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As soon as I could, I left the highway and walked through the city’s southeastern suburbs. When I did the same walk two years ago, I went along a footpath that runs through a long park. This time, though, I couldn’t find the footpath, so I walked along the sidewalk until I passed the Mormon temple behind its high steel fence. The golden figure on top of the temple is the Angel Moroni, who supposedly showed Joseph Smith where the golden plates on which the Book of Mormon was written. Apparently every one of their temples has the same sculpture on top of it.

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I trudged over the bridge across the Ring Road and plodded through Wascana Park. Eventually, tired and sore, I got to a pub, where I had a drink and met Christine for a lift home. So I didn’t quite complete the entire circuit: I only walked 33 kilometres instead of the full 35 or 36 to complete the loop. And I can’t say I was comfortable. No, it’d be more accurate to say I was exhausted. Truth be told, I still am. I know it’s possible to walk that kind of distance day after day–when I was in Spain, walking the Camino de Santiago, that’s what I did–but I’m not ready to do it yet. I will be, though, before I leave for my next walk.That’s my new goal. I’ve got two months to reach it.

Walking to the Regina Indian Industrial School

This morning I suggested that we walk to the site of the former Regina Indian Industrial School. I had a vague idea where it was and an optimistic sense of how far we’d have to walk. I was right about the location, but it was a lot farther than I’d imagined. But pilgrimages should be difficult, and this walk counts as a pilgrimage, I think.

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The site of the school isn’t hard to find. When you get to the corner of Dewdney Avenue and Pinkie Road, you turn north. There’s a big liquid propane gas facility on the west side of the road, and just before you get to some sheds belonging to a construction company, you’ll see a white rail fence with weather-worn teddy bears and toys fastened to it. That’s where the school was–or at least where its graveyard was, and is. Using ground-penetrating radar, archaeologists have found at least 40 unmarked graves within and outside that fence. Those children died when they were students at the school, and nobody even had the decency to return their bodies to their families. Like everything else about residential schools, it’s a tremendous wrong. It’s shameful. At least it looks like the city will purchase the site to prevent it from being developed. Good thing, because we walked by the site of a huge housing and retail development called Westerra, which is a sign of what’s likely to happen to this part of the city in the future. Without care and attention, the site of the Regina Indian Industrial School, and its graveyard, could easily be obliterated by a similar development.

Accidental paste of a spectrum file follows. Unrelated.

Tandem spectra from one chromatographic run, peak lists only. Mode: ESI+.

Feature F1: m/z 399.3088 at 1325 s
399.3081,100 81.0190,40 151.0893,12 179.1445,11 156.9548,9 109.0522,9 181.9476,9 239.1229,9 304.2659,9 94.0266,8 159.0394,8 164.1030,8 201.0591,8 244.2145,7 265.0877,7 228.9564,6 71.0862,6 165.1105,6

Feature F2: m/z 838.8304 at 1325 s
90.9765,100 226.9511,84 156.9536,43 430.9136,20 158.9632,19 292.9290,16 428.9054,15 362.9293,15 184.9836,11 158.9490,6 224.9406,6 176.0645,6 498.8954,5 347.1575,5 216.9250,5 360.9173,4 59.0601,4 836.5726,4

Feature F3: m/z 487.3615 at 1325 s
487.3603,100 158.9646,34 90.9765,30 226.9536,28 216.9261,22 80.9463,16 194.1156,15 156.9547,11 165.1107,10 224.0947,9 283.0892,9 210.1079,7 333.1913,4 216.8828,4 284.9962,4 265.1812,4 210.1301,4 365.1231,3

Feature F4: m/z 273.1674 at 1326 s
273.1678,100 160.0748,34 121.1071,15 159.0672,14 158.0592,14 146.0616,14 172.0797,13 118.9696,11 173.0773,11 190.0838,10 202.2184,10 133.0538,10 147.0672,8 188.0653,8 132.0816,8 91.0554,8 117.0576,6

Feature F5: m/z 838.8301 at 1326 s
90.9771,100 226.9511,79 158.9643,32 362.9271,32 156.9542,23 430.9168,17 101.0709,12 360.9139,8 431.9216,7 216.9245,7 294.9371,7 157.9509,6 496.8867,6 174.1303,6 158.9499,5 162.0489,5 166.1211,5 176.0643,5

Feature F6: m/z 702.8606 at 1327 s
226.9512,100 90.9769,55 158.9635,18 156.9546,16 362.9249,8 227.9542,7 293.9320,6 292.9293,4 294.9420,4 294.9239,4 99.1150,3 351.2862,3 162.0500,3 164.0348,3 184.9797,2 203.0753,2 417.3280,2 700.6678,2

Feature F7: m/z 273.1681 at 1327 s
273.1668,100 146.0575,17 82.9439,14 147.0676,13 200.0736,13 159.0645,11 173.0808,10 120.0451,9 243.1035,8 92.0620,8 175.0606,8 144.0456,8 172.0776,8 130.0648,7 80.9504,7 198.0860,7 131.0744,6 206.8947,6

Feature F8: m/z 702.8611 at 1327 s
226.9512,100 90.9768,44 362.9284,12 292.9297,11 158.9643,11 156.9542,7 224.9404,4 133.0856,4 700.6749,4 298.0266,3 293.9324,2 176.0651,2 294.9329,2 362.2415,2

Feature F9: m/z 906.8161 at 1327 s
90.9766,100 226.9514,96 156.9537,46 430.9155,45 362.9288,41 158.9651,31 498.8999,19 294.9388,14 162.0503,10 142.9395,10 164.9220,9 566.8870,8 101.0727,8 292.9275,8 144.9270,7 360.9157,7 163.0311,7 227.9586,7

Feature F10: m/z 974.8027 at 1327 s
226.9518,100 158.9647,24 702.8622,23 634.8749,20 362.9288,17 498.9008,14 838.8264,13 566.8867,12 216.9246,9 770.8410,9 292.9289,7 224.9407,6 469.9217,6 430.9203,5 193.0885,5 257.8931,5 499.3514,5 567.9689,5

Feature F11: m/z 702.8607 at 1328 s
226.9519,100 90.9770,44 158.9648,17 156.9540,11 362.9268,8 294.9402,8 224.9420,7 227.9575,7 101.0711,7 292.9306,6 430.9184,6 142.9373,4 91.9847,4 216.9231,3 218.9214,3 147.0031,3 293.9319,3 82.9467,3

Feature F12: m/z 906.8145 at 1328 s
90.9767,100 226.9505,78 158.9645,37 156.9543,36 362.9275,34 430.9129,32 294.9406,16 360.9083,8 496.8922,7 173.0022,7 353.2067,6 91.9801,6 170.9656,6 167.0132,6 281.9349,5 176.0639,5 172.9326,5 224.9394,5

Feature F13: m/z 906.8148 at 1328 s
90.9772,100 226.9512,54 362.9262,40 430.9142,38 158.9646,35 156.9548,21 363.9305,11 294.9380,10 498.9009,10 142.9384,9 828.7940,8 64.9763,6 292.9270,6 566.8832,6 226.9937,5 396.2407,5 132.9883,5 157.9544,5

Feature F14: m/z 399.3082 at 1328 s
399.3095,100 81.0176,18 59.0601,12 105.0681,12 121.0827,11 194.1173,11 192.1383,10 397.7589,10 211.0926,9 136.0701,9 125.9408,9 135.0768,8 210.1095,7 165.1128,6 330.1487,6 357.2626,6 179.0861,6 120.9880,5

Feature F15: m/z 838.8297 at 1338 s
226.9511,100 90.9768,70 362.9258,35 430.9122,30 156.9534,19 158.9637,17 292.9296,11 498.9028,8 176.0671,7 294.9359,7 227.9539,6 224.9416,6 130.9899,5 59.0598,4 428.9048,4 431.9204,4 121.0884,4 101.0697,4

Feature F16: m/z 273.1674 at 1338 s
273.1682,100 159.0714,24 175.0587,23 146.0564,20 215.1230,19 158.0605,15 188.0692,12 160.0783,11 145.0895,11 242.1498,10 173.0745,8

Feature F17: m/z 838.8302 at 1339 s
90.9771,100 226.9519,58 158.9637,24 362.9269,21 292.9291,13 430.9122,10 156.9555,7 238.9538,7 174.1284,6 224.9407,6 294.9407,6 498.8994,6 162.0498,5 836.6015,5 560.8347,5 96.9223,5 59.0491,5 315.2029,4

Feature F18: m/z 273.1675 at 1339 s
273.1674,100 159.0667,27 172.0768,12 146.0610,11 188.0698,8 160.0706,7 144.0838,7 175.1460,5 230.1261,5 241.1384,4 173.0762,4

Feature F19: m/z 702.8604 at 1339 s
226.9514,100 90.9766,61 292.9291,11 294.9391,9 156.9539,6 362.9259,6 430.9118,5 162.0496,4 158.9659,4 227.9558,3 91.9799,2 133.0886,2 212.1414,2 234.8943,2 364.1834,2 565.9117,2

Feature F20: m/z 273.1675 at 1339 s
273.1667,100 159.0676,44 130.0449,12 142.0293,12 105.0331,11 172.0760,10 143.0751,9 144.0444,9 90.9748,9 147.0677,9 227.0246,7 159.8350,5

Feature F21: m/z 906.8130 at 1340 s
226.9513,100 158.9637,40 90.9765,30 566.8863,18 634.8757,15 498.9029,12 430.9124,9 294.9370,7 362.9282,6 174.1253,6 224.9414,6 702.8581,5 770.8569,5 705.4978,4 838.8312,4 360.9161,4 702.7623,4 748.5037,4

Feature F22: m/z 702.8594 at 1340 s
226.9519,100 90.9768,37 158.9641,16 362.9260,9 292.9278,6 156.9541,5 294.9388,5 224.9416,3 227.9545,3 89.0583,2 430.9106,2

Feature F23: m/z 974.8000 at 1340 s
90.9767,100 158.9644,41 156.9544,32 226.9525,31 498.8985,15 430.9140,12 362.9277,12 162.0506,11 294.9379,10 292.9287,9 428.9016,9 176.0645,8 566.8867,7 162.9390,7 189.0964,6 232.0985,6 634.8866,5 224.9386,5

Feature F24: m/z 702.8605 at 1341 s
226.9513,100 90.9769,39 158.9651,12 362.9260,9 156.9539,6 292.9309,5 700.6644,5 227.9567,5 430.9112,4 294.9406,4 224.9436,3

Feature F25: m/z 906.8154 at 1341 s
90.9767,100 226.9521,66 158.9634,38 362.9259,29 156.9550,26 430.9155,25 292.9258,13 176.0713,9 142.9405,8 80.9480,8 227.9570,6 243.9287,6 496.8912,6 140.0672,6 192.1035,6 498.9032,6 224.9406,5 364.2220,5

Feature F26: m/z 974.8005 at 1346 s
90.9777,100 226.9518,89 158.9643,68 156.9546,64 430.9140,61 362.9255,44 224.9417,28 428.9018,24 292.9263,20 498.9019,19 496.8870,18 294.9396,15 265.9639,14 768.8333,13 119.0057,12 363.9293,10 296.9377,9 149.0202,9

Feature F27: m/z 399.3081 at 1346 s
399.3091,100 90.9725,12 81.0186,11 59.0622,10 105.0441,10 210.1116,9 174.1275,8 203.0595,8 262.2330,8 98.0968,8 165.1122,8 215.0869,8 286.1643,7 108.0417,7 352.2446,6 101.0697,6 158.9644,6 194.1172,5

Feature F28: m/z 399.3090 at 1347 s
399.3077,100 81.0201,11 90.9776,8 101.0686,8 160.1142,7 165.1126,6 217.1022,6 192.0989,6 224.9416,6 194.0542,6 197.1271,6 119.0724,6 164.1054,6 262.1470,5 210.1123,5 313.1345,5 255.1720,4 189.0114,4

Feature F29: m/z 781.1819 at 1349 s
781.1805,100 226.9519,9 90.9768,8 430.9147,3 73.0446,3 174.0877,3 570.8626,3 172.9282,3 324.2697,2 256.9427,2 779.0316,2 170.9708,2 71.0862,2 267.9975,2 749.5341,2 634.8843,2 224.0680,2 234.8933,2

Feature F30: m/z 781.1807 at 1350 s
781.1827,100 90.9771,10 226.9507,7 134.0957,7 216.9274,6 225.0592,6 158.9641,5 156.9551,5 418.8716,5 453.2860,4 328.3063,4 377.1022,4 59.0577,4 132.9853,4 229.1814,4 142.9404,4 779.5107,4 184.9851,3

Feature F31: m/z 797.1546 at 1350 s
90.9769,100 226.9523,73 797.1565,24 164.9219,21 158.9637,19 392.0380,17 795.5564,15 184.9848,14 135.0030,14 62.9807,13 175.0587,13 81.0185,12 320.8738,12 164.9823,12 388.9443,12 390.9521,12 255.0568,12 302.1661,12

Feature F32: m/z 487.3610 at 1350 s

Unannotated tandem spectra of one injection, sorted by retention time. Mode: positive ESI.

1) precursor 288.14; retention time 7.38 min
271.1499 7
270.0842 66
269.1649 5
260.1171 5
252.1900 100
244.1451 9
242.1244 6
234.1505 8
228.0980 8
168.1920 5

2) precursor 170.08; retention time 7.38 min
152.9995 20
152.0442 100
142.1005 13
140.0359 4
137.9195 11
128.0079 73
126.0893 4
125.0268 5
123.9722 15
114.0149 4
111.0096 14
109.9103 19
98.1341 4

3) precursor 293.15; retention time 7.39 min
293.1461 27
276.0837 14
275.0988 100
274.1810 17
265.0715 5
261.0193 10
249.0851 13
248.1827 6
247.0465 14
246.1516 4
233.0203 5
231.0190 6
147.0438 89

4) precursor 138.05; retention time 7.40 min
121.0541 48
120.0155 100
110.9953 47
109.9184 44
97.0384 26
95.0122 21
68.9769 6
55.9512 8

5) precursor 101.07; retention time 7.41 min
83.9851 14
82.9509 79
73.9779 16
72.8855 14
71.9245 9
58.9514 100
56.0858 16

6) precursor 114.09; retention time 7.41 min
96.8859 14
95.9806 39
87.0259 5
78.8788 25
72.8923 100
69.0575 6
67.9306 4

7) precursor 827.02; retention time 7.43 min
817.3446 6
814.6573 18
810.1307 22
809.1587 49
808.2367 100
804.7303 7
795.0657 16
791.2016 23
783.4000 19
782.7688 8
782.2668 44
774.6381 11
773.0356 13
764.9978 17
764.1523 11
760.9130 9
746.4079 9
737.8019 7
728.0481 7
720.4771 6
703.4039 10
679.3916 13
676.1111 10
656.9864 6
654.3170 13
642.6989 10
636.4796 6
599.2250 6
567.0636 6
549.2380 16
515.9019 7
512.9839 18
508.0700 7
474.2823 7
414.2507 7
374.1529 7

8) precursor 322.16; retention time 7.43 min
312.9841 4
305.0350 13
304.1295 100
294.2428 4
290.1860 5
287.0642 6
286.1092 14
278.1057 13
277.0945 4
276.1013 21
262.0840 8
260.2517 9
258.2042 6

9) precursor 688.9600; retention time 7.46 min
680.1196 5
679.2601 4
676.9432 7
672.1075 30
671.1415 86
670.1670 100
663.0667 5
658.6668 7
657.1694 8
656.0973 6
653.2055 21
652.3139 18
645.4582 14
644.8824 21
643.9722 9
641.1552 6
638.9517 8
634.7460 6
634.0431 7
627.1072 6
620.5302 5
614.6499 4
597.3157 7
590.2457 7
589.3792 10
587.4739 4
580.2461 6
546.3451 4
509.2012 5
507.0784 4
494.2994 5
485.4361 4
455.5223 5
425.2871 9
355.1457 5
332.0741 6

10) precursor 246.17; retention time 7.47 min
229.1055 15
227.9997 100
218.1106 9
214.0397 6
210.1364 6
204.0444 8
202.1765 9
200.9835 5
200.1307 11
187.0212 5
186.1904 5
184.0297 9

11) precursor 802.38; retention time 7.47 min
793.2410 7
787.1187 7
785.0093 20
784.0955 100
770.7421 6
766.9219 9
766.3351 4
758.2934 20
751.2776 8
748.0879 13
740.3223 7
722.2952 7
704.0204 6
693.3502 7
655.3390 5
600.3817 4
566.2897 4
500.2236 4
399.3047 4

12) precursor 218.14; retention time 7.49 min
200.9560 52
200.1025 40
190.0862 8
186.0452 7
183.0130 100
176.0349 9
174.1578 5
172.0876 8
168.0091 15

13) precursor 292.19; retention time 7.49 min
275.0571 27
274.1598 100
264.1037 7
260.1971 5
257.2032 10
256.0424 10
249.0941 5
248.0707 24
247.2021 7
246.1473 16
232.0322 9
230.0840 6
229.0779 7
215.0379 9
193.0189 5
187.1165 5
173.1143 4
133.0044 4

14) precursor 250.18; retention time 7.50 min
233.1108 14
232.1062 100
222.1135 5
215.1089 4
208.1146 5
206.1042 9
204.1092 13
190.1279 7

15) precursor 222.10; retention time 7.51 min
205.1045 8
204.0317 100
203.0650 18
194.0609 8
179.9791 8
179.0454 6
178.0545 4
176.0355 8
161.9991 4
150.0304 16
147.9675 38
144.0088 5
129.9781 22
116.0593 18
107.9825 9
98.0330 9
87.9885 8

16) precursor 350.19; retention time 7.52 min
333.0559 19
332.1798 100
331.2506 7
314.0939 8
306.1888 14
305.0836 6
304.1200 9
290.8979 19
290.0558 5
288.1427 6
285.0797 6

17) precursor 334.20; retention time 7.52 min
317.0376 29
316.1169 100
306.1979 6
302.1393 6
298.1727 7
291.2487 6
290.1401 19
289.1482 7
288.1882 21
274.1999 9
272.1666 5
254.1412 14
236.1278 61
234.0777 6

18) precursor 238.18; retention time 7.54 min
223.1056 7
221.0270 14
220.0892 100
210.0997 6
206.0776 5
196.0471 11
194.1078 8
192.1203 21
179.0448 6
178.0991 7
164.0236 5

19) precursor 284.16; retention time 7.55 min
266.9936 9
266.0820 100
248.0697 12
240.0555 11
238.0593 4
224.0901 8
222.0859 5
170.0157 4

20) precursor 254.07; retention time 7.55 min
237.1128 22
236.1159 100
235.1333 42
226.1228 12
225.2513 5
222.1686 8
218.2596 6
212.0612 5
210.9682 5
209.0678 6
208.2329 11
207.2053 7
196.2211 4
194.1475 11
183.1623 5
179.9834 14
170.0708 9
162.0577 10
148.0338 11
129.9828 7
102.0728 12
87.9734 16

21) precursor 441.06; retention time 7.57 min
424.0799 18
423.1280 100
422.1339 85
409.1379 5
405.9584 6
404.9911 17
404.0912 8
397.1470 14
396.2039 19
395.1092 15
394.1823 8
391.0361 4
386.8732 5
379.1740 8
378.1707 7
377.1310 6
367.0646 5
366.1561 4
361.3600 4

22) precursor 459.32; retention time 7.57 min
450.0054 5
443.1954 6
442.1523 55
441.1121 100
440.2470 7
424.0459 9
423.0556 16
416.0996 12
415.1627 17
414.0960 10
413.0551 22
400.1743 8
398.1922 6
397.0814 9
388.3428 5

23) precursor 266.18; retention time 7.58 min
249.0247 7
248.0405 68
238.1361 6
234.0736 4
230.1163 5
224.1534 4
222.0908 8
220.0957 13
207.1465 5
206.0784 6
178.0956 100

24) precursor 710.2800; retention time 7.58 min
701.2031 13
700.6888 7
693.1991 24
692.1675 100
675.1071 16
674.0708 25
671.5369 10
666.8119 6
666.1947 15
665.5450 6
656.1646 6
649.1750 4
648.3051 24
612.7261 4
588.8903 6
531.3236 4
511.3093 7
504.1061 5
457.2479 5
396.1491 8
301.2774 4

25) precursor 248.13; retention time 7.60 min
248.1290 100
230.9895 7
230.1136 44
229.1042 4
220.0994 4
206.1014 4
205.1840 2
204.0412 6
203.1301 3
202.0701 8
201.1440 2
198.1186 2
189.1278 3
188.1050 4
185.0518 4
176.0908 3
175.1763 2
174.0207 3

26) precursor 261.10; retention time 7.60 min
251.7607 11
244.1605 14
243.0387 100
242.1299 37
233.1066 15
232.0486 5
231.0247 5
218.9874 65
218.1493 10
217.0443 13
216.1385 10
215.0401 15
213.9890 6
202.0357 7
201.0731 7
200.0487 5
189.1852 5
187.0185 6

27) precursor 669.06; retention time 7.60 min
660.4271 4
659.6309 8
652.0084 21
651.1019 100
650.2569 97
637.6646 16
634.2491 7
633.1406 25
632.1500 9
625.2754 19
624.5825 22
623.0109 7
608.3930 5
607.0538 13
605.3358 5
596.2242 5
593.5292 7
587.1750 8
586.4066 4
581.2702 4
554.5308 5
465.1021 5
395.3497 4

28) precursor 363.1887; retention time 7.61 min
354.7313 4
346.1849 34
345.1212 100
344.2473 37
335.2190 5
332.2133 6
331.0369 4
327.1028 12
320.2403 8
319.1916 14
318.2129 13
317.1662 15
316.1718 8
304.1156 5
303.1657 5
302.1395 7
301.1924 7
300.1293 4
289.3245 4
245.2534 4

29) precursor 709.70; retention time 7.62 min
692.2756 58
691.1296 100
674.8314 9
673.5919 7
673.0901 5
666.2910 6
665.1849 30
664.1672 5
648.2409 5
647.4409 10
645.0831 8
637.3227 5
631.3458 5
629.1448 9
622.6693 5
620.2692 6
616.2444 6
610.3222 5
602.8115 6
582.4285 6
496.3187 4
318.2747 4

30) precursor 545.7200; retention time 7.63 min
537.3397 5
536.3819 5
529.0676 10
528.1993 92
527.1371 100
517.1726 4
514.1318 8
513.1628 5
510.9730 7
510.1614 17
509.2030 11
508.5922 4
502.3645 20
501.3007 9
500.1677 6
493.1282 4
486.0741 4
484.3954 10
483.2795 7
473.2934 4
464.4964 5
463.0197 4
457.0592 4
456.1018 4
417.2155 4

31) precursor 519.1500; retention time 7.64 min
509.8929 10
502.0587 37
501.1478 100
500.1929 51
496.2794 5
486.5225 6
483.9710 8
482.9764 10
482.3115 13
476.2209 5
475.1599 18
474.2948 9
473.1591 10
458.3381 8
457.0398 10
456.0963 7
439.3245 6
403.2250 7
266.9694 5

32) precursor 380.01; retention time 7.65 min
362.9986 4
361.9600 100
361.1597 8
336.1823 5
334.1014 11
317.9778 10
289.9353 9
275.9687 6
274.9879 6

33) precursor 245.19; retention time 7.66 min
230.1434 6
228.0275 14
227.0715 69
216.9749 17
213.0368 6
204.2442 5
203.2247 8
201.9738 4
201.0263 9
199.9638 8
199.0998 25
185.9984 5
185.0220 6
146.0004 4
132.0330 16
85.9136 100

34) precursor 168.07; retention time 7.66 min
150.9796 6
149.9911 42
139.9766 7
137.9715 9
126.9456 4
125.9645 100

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I left some tobacco by the fence and thought about those children. Then we started back. We stopped at the Sakimay First Nation’s gas bar and convenience store at the corner of Dewdney and Pinkie. I’d hoped they sold bags of bannock, like the Cowessess First Nation does at their gas station on the other side of town, but no luck. Oh well. We bought a little bag of chocolates instead. Then we made the long trudge along 13th Avenue back home. Altogether we walked 21.5 kilometres today–a reasonable afternoon’s work.